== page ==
NEW ORLEANS (AP) — New Orleans' love-hate relationship with the NFL is stuck on hate right now, judging from court records and the countless number of black-bespectacled, stripe-shirted, white-cane-tappers — some in multicolored clown wigs — who celebrated Mardi Gras last week by mocking referees.
It's been eight weeks since officials at the NFC championship game held onto their yellow flags after a Los Angeles Rams defensive back leveled a Saints receiver with the ball on the way. The Rams back wasn't penalized — not for the pass interference, nor for the helmet-to-helmet hit. A flag at that point almost certainly would have resulted in the Saints advancing, for only the second time in team history, to the Super Bowl.
"Football is our passion down here. And we don't get over it," Hammond resident Jerry Dellucky said as he and friends made fun of the refs on Fat Tuesday in the French Quarter.
Litigation is a passion down here, too. And soon after the game was over, lawsuits were filed. One sought enforcement of an NFL rule that, the suit said, could result in a do-over of the game, either in its entirety or from the moment of the un-flagged infraction.
That, obviously, didn't happen. The lawsuit and another suit seeking damages for ticketholders' "mental pain and suffering," ''loss of enjoyment of life," and "severe and debilitating depression" were dismissed earlier this month, although they may be amended and re-filed.
Another pending federal court lawsuit says each person who bought a ticket to the game — roughly 73,000 people — should be reimbursed for the cost of the ticket, parking, concessions and, if they travelled to the city, transportation, hotel and meals. It claims NFL commissioner Roger Goodell, three game officials, and the league's senior vice president of officiating, "agreed, either pregame or thereafter, to ignore obvious fouls in violation of the game's rules and eviscerate all integrity" of the game.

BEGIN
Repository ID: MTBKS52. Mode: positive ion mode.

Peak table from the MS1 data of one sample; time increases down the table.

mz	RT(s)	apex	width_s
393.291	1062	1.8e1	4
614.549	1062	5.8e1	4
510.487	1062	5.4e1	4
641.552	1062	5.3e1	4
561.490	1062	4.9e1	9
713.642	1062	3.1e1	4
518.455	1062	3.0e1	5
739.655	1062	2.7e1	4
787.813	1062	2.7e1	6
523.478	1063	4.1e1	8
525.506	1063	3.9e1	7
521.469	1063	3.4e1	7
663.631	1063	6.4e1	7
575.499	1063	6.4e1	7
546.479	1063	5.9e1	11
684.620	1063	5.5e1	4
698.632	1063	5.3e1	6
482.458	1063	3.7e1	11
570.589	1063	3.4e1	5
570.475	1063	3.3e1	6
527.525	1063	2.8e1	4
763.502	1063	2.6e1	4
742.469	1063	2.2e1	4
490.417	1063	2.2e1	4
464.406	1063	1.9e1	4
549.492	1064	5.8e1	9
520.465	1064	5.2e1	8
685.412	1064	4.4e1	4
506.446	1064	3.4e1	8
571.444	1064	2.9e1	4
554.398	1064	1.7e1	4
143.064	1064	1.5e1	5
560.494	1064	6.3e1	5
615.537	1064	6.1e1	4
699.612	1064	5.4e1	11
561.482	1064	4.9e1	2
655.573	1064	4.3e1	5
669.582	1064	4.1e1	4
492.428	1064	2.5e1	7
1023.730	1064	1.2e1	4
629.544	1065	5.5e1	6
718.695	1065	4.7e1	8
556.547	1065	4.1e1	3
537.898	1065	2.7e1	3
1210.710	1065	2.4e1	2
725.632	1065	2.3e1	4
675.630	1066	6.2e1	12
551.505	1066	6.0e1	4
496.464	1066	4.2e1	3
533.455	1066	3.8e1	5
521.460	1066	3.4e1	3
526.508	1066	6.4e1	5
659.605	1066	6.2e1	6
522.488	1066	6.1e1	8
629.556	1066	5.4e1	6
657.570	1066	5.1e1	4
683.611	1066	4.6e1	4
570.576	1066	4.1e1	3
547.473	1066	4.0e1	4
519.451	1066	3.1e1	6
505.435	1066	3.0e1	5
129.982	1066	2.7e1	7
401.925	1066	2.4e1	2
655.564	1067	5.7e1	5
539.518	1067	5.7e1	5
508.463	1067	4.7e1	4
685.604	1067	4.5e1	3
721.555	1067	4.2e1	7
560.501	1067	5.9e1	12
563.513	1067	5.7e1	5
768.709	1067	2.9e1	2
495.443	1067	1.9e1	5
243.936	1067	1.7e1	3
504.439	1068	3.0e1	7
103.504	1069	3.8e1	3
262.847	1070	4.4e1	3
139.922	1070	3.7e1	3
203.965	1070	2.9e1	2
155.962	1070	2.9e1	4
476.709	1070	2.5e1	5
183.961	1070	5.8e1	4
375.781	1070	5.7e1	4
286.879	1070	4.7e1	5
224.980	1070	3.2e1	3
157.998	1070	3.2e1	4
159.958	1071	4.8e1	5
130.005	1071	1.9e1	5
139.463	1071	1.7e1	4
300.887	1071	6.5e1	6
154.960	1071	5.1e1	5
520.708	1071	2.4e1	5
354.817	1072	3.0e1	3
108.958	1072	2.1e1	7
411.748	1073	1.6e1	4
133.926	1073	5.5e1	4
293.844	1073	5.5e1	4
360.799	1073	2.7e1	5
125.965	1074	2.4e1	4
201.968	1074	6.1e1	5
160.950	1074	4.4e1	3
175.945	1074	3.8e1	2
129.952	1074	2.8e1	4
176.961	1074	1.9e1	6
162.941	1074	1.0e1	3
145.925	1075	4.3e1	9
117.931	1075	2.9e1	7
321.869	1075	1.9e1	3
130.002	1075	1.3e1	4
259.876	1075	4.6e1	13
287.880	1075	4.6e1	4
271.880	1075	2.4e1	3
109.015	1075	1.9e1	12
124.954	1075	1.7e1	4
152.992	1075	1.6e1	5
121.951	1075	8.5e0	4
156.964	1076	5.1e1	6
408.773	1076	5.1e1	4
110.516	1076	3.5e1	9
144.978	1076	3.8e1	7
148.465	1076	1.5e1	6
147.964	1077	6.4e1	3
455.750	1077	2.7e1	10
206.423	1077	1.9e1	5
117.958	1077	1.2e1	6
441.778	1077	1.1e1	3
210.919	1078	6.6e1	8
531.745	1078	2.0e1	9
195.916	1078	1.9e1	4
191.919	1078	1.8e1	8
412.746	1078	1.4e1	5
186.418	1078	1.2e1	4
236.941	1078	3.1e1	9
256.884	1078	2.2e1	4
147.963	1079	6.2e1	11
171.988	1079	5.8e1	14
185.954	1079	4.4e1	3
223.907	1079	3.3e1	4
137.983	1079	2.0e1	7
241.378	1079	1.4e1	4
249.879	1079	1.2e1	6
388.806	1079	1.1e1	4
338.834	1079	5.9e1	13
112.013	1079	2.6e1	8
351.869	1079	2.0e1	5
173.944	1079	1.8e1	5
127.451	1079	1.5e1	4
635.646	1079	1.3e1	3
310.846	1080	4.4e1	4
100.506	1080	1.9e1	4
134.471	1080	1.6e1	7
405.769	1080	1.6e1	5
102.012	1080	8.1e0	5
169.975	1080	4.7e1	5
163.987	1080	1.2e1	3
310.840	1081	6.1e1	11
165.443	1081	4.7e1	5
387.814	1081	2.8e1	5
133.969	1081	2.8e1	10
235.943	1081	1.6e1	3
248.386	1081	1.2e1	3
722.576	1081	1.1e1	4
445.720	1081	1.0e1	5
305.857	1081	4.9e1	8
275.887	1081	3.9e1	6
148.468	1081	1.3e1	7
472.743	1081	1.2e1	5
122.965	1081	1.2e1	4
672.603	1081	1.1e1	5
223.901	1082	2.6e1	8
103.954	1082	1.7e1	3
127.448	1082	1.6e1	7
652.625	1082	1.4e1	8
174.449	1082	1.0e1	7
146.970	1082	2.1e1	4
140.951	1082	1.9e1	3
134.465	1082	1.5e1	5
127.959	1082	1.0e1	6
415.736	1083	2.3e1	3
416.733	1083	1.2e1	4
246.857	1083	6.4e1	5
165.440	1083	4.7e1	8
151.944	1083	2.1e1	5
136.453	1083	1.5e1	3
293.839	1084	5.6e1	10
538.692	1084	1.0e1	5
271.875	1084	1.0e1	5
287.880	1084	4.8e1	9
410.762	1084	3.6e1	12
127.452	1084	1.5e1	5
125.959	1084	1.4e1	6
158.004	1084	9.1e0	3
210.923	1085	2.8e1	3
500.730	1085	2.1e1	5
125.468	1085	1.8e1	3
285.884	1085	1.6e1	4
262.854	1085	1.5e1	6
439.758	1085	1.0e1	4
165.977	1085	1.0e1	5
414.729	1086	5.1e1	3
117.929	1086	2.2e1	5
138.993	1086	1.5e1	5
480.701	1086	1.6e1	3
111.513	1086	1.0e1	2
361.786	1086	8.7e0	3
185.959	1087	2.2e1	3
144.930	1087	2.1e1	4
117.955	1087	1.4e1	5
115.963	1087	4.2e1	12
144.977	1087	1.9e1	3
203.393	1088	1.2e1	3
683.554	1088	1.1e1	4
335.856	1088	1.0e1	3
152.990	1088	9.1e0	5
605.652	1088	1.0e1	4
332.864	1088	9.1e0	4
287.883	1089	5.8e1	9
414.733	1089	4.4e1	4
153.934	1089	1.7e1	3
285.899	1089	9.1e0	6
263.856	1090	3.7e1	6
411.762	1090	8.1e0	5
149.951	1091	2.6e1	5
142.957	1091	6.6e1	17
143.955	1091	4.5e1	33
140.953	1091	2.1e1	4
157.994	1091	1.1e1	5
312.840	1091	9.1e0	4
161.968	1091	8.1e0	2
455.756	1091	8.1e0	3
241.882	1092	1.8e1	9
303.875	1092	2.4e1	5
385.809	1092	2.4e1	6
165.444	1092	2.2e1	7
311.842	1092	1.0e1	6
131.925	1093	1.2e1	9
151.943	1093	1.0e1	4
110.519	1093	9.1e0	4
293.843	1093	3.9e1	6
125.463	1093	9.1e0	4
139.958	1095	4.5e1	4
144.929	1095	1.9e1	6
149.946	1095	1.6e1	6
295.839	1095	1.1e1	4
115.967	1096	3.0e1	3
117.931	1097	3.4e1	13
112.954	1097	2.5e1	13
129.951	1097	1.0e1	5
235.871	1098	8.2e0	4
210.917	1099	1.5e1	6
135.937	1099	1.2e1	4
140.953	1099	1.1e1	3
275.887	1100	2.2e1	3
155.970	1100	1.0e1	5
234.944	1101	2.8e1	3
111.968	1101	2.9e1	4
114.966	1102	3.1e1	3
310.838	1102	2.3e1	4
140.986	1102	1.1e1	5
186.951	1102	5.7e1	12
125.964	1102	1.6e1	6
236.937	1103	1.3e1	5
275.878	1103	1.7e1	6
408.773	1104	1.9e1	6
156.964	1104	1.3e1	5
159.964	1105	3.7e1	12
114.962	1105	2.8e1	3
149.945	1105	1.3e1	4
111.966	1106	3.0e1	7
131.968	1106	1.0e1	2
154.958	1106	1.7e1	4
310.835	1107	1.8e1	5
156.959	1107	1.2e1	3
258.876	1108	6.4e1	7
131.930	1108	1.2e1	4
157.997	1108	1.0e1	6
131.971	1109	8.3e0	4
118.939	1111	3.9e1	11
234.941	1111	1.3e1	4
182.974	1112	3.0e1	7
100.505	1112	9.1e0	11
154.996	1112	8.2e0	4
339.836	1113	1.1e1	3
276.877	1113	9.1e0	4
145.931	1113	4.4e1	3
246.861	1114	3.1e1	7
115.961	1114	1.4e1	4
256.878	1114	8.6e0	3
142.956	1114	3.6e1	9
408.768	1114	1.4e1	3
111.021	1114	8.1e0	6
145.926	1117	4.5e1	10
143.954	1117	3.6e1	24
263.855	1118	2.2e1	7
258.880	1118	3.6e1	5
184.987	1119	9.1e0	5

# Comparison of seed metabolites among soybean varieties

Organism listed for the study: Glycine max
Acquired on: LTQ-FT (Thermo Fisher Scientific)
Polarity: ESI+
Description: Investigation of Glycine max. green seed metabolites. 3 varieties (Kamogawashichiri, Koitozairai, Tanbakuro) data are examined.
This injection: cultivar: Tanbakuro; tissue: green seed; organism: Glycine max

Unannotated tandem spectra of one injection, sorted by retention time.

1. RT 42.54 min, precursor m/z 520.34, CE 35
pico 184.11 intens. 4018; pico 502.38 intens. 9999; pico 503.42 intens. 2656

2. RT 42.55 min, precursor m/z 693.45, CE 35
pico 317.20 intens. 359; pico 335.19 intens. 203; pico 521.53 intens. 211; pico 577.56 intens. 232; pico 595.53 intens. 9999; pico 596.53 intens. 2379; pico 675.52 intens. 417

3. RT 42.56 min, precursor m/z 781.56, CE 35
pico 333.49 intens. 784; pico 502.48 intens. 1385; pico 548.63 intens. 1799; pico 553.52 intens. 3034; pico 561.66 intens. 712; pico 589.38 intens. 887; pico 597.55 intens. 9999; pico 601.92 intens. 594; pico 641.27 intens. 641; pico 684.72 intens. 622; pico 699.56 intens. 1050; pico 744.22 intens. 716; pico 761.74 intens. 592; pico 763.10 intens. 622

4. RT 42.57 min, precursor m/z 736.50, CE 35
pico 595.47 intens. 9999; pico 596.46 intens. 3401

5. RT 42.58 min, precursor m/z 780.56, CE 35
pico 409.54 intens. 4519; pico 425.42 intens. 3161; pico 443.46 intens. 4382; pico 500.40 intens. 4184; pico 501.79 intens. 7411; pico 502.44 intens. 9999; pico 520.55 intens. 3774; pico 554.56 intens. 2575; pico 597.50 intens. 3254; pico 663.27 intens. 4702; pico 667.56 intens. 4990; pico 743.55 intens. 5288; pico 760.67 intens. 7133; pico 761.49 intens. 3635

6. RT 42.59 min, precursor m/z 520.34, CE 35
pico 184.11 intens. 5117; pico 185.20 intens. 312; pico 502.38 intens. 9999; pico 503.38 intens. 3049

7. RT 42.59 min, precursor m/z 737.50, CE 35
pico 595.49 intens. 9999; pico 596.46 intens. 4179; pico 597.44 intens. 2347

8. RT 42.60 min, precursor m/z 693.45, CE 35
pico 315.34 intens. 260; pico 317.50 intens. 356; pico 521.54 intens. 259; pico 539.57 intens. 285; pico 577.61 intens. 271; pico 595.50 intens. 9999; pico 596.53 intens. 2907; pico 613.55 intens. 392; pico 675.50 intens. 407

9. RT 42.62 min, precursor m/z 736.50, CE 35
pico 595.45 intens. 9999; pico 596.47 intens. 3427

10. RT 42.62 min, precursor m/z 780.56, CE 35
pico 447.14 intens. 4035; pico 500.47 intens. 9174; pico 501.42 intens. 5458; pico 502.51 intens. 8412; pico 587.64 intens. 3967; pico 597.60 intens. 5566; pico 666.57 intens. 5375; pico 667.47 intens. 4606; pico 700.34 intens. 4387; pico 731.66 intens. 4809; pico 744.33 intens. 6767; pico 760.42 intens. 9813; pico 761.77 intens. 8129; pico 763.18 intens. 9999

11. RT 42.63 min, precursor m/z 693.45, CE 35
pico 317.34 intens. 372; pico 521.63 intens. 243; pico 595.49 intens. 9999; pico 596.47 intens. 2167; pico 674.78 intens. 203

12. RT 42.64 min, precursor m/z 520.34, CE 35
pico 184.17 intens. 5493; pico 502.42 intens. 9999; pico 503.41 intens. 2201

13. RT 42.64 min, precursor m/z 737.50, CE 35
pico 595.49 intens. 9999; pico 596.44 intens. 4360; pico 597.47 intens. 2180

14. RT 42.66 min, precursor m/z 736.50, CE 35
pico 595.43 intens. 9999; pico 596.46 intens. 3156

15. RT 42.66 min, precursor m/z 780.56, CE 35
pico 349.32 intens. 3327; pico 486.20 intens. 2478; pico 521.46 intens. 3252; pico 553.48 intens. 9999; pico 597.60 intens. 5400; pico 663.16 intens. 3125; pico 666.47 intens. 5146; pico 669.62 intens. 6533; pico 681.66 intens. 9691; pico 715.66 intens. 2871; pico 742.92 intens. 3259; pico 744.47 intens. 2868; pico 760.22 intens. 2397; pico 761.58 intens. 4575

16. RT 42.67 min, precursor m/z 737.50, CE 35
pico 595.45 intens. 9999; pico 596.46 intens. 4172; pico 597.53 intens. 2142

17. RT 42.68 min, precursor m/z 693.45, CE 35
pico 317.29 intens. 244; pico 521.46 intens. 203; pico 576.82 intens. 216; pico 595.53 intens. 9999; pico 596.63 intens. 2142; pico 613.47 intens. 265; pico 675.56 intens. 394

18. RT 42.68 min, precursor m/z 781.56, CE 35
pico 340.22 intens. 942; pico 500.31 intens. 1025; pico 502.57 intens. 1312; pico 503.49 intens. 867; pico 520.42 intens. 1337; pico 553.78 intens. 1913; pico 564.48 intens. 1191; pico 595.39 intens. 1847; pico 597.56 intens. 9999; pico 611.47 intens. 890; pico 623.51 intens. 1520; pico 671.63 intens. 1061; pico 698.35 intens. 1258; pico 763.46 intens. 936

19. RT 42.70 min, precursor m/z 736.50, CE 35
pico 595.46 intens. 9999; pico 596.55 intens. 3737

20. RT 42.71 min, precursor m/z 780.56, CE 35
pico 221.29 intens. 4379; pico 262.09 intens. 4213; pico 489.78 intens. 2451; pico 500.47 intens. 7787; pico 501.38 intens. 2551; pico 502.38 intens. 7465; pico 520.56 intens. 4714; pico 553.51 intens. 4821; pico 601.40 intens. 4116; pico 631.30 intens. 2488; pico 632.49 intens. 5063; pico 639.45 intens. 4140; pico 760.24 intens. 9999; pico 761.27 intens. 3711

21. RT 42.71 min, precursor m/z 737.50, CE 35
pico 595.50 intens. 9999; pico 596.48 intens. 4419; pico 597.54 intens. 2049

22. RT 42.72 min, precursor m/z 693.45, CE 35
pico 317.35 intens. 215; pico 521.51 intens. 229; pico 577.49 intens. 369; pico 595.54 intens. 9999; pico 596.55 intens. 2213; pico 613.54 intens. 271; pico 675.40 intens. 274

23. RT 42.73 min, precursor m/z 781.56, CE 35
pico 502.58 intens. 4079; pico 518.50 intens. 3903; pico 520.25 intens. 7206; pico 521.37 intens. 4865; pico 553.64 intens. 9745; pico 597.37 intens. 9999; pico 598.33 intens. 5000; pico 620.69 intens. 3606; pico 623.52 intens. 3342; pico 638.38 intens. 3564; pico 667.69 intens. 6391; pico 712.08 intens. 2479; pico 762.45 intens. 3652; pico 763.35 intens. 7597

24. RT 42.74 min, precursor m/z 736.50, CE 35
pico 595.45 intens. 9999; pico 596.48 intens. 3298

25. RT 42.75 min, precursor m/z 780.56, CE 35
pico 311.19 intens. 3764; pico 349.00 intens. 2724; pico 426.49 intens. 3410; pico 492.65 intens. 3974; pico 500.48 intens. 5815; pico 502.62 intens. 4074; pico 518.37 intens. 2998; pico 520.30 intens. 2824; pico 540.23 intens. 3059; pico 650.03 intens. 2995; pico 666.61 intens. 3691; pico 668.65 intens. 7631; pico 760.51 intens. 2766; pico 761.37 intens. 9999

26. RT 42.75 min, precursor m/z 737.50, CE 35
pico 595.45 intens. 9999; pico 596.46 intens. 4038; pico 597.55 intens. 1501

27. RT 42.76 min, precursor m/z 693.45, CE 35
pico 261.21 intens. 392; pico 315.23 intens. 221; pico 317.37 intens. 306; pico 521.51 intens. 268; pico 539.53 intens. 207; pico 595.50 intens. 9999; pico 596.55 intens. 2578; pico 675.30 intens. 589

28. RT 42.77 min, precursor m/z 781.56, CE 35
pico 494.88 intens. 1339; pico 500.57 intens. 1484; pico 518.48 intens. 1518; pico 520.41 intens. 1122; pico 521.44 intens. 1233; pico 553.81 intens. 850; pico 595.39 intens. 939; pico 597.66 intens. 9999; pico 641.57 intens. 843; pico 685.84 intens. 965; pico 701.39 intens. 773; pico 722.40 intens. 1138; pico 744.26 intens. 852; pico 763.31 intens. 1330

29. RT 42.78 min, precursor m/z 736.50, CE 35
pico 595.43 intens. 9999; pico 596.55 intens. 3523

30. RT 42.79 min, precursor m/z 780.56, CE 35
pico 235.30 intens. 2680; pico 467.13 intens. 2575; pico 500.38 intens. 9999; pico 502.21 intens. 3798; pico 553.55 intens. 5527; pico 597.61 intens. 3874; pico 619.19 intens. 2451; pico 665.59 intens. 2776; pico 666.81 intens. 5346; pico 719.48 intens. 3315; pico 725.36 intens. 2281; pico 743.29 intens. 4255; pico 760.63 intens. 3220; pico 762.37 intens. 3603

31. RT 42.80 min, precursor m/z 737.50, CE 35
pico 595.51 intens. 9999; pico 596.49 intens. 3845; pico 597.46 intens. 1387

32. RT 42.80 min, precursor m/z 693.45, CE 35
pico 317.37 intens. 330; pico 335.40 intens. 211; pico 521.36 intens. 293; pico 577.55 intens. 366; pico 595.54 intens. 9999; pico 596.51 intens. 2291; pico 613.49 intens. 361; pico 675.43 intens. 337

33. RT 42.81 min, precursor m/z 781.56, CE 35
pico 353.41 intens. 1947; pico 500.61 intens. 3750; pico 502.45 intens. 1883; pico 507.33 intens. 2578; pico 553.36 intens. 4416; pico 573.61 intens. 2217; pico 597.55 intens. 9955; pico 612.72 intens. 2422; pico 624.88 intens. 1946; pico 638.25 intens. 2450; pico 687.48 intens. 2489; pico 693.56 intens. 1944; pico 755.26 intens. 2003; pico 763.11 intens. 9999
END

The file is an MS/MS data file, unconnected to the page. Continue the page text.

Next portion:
Now, the NFL has its problems — recent examples include a team owner's prostitution scandal and allegations that Colin Kaepernick was blacklisted for protesting police brutality — but a high-level conspiracy to influence a game by ignoring a helmet-to-helmet hit is unlikely to be one of them after years of bad publicity over concussions.
Also unlikely: Saints fans giving up on the NFL.
Yes, this is the city where referees and Goodell are being mocked as clowns following the no-call blunder. And it's where Goodell was portrayed in, let's say, a less than dignified manner on floats in a particularly raunchy Mardi Gras parade after suspending the coach Sean Payton a few years back.
But it's also where many residents feared they would be abandoned by the team and the league following Hurricane Katrina in 2005.
The franchise stayed. The Superdome — a scene of wretched, sweltering misery for thousands who took refuge there after the storm — was repaired. Tears flowed when it reopened in September 2006, and not just because the Saints, bouncing back from their miserable storm-tossed 2005 season, were suddenly winners with their new coach, Payton, and quarterback Drew Brees.
The dome and the team had become a needed symbol of rebirth and hope. And the NFL — a big business sometimes derided for avariciousness and social ham-handedness — had come through for New Orleans. At least back then.
Now? Football is just a game again. Victories are sweet, but not as sweet as they were that night in 2006, when the words "mental pain and suffering," ''loss of enjoyment of life," and "severe and debilitating depression" had more weight.
Perhaps a judge will decide the Saints were "robbed" eight weeks ago and that ticketholders are due recompense. Meanwhile, clown wigs are the best revenge.
EDITORS NOTE: Kevin McGill is an Associated Press reporter in New Orleans.
Posted on Fri, March 8, 2019
by By KEVIN McGILL, Associated Press